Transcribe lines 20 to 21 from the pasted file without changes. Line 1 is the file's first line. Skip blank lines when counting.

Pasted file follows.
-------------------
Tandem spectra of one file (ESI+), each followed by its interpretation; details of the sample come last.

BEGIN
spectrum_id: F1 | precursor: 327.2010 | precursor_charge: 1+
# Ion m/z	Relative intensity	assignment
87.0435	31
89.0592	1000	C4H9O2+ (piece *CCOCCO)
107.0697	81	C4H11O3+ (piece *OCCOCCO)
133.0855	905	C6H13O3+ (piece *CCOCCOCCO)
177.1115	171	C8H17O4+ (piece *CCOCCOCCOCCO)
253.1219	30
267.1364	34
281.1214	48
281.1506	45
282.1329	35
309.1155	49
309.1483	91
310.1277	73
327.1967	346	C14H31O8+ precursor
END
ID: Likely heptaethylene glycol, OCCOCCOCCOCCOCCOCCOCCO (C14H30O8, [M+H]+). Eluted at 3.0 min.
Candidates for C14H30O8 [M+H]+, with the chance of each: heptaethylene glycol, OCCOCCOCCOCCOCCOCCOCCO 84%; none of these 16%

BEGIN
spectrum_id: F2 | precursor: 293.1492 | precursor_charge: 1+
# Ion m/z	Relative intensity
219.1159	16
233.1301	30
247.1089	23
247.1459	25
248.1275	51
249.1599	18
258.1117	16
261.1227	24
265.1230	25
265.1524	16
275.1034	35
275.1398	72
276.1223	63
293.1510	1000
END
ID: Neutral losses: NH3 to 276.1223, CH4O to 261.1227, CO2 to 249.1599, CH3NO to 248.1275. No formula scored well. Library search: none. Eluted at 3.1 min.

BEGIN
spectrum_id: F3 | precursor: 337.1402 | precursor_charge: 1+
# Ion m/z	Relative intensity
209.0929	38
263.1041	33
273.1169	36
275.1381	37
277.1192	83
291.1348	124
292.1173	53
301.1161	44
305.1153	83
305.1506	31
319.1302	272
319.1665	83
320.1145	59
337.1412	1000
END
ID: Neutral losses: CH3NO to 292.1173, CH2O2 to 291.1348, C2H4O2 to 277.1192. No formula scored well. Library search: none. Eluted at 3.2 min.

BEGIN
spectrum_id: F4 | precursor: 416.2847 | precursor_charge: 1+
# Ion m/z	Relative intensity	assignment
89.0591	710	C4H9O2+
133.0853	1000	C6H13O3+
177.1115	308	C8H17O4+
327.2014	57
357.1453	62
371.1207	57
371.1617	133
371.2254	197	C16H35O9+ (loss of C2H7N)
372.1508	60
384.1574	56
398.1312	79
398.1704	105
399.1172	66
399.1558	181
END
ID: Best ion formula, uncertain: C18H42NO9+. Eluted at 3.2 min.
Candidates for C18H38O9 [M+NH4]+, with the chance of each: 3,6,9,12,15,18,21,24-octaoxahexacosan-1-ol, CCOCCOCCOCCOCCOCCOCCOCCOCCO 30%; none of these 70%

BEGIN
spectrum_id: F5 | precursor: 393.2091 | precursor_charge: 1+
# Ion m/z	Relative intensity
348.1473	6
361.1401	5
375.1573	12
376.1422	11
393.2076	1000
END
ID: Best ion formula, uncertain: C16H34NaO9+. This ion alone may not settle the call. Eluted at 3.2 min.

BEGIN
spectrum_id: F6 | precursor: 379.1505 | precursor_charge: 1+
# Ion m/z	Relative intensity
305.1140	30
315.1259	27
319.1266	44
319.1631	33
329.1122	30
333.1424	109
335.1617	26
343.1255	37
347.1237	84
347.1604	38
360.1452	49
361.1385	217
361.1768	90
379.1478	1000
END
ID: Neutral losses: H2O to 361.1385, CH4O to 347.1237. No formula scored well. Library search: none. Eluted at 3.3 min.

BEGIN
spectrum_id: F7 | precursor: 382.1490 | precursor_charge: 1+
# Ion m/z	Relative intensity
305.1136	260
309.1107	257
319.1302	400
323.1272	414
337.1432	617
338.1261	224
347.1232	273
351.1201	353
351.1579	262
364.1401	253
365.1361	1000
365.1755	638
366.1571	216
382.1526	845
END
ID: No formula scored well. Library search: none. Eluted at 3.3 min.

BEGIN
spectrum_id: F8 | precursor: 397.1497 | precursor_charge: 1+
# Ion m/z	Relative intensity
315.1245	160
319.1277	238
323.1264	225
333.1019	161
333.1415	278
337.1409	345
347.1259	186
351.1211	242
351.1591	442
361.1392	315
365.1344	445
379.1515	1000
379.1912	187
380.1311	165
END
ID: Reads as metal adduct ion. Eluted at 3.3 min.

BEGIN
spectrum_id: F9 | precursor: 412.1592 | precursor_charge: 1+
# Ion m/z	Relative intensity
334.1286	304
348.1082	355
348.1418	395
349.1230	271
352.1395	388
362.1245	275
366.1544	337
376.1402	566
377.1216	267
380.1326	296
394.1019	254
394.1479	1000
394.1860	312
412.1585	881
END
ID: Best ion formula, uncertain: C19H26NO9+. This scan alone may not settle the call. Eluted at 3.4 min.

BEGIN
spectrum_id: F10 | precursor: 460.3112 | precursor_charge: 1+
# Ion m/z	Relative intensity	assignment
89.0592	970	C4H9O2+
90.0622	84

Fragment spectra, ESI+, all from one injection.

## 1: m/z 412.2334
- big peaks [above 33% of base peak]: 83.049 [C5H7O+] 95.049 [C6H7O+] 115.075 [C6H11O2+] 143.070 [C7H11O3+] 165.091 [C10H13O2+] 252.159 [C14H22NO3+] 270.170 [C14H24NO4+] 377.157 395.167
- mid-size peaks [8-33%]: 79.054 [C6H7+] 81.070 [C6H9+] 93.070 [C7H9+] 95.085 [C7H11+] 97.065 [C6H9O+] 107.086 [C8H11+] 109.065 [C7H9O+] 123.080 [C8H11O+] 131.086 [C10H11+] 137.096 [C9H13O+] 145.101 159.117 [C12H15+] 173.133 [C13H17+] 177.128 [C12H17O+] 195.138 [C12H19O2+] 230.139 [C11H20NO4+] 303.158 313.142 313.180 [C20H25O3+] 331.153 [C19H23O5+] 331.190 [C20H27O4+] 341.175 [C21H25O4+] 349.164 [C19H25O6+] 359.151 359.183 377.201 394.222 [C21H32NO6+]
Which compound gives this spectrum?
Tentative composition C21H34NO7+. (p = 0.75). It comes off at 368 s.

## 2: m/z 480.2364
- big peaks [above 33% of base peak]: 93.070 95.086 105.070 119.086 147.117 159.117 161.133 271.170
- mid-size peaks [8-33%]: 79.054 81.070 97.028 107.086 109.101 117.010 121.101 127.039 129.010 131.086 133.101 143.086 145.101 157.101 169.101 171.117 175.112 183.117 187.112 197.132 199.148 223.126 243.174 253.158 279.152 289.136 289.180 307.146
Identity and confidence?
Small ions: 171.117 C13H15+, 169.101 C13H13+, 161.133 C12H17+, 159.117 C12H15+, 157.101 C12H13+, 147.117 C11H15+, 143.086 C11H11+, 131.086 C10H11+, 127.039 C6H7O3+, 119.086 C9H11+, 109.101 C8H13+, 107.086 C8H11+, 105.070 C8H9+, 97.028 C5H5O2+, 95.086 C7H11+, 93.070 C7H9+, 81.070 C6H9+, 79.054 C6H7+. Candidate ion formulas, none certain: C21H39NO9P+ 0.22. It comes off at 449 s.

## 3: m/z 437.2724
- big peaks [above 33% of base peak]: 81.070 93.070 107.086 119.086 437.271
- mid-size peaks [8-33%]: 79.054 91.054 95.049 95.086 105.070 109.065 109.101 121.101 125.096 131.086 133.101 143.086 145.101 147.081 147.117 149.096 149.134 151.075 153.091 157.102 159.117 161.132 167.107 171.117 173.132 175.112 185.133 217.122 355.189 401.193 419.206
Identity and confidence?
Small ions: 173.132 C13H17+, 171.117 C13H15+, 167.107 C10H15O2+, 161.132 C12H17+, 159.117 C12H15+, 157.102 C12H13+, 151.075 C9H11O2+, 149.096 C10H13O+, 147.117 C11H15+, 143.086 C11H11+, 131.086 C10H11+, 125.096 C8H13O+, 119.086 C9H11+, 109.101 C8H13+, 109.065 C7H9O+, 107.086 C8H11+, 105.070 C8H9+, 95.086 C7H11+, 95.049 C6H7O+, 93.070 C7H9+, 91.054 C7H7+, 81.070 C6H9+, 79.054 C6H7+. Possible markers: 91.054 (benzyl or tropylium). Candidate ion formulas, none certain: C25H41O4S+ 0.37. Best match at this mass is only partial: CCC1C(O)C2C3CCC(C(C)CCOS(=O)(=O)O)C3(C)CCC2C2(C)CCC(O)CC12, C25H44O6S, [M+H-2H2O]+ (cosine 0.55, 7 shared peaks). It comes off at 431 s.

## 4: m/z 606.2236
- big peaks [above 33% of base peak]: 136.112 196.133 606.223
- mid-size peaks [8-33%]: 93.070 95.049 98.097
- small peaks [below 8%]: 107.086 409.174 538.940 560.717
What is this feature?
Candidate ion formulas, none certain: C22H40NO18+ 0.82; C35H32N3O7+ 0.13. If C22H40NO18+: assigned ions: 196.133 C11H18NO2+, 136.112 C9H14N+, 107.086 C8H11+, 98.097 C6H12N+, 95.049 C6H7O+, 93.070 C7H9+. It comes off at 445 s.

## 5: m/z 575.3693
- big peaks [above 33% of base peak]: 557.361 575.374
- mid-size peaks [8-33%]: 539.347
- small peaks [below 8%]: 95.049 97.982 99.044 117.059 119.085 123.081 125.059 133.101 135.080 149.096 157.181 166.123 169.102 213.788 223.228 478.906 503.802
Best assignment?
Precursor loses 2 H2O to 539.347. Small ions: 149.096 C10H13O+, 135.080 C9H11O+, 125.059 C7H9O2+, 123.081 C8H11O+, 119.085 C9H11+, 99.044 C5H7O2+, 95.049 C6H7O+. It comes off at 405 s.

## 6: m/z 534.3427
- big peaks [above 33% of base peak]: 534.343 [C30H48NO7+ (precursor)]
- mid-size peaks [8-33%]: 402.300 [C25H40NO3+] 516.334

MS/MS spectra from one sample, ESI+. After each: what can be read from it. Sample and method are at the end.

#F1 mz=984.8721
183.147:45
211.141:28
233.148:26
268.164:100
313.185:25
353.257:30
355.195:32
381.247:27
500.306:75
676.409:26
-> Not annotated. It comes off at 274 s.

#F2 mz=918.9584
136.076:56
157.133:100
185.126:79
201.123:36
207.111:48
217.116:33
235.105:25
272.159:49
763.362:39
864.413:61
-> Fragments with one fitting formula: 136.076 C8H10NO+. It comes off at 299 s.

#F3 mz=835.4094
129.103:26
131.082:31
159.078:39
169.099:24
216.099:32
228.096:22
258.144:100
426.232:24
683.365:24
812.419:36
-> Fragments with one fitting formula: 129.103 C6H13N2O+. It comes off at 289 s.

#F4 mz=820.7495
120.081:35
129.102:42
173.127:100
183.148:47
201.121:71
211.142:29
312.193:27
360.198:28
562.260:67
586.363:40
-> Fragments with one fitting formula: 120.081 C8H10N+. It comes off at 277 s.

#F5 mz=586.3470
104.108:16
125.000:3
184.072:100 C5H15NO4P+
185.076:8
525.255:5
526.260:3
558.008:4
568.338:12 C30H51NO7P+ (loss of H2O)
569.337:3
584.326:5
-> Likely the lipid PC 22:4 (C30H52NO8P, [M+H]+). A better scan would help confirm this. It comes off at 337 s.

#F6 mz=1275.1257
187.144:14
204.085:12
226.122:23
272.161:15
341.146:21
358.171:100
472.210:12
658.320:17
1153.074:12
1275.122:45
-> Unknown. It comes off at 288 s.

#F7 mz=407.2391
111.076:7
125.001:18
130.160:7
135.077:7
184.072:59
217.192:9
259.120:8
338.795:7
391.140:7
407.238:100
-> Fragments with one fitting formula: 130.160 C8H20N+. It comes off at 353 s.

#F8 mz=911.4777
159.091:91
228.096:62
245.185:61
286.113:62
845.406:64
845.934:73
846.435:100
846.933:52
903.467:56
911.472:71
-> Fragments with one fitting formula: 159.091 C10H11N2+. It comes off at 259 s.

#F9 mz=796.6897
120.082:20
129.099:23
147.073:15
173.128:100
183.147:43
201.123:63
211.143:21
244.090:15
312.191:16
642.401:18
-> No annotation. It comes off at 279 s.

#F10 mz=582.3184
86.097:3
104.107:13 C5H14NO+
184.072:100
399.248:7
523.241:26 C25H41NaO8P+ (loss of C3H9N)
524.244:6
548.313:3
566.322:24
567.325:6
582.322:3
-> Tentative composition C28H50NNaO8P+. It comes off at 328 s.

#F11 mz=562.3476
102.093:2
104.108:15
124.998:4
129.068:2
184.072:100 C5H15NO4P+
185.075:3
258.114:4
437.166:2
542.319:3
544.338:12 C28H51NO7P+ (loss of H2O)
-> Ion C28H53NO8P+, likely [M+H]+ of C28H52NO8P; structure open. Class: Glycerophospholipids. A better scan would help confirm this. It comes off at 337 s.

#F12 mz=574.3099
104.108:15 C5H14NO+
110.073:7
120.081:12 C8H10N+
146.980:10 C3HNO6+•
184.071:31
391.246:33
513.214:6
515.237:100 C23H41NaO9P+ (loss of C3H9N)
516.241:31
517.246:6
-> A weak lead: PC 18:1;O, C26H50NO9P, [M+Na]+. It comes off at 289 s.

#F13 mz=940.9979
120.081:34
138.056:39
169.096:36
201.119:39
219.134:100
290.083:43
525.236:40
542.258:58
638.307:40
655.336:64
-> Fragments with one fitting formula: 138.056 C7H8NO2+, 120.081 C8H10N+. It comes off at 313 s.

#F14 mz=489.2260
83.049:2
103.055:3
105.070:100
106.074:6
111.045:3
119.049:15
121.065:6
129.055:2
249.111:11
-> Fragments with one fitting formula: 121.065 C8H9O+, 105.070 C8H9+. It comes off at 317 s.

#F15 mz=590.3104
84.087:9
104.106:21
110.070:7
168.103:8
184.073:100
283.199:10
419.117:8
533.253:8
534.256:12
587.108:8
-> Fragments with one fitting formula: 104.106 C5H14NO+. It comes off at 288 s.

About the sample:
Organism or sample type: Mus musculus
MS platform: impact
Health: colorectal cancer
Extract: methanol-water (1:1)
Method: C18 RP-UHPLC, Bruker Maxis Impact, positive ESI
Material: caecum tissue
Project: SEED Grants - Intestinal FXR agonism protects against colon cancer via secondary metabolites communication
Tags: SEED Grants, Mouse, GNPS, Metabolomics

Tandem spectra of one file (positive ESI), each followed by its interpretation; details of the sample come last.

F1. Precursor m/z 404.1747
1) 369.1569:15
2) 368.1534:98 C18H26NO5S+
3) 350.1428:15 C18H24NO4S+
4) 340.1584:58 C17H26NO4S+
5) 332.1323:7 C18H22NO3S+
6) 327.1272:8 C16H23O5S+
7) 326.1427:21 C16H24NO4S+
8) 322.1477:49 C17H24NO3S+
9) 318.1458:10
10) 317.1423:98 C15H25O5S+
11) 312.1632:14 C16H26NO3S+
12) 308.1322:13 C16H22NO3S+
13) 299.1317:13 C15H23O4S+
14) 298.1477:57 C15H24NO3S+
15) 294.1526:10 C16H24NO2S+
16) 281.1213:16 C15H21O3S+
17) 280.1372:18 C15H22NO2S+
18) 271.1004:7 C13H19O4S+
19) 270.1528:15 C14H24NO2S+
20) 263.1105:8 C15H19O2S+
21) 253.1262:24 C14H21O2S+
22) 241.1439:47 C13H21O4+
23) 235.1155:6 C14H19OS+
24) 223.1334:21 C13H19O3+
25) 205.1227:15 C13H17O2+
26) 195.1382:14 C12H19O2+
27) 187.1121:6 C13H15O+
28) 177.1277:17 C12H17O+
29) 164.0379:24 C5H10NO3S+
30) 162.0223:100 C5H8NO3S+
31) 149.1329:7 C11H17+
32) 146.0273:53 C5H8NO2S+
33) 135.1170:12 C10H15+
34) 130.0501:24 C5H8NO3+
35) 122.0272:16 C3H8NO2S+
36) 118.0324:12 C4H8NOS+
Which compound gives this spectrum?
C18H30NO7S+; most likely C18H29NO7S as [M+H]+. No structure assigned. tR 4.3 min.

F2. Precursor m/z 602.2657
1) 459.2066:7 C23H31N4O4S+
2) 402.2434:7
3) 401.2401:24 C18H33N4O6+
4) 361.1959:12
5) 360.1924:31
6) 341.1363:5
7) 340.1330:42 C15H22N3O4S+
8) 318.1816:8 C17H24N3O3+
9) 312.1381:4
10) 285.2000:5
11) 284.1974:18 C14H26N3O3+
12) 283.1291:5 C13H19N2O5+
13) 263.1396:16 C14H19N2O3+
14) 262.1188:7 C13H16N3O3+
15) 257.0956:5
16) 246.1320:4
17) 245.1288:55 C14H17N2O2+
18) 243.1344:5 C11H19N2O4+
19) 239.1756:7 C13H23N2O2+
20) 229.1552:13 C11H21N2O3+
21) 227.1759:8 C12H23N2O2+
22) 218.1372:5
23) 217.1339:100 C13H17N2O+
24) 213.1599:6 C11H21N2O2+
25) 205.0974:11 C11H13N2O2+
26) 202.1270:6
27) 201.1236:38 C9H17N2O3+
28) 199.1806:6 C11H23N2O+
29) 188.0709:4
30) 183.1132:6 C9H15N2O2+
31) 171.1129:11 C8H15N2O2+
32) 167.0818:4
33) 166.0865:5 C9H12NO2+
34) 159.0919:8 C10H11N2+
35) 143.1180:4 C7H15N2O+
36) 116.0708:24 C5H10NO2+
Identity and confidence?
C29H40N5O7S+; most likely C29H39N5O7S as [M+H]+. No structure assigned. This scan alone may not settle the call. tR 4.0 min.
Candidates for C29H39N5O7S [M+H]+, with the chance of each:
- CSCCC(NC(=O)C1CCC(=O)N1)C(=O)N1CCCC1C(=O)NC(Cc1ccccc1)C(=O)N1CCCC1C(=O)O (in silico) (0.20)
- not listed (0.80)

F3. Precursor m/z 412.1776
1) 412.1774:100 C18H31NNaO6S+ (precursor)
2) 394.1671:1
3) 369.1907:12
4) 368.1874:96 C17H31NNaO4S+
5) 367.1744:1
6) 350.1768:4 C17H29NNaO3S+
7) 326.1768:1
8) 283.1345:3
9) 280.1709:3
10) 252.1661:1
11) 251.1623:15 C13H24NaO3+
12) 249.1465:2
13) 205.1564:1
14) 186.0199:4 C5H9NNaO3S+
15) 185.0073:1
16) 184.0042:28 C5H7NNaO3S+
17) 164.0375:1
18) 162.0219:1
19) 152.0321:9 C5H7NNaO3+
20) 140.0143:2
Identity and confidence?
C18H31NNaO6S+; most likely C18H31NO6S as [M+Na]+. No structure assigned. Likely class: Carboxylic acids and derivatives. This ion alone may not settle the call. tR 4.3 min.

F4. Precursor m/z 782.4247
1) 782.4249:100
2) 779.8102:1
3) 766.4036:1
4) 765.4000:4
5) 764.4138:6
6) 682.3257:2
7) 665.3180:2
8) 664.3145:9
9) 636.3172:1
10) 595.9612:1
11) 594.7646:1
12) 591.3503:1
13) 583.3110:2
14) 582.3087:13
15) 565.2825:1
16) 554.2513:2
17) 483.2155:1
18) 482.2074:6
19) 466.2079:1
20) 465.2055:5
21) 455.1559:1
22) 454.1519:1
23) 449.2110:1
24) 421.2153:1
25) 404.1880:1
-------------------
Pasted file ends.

ID: Likely heptaethylene glycol, OCCOCCOCCOCCOCCOCCOCCO (C14H30O8, [M+H]+). Eluted at 3.0 min.
Candidates for C14H30O8 [M+H]+, with the chance of each: heptaethylene glycol, OCCOCCOCCOCCOCCOCCOCCO 84%; none of these 16%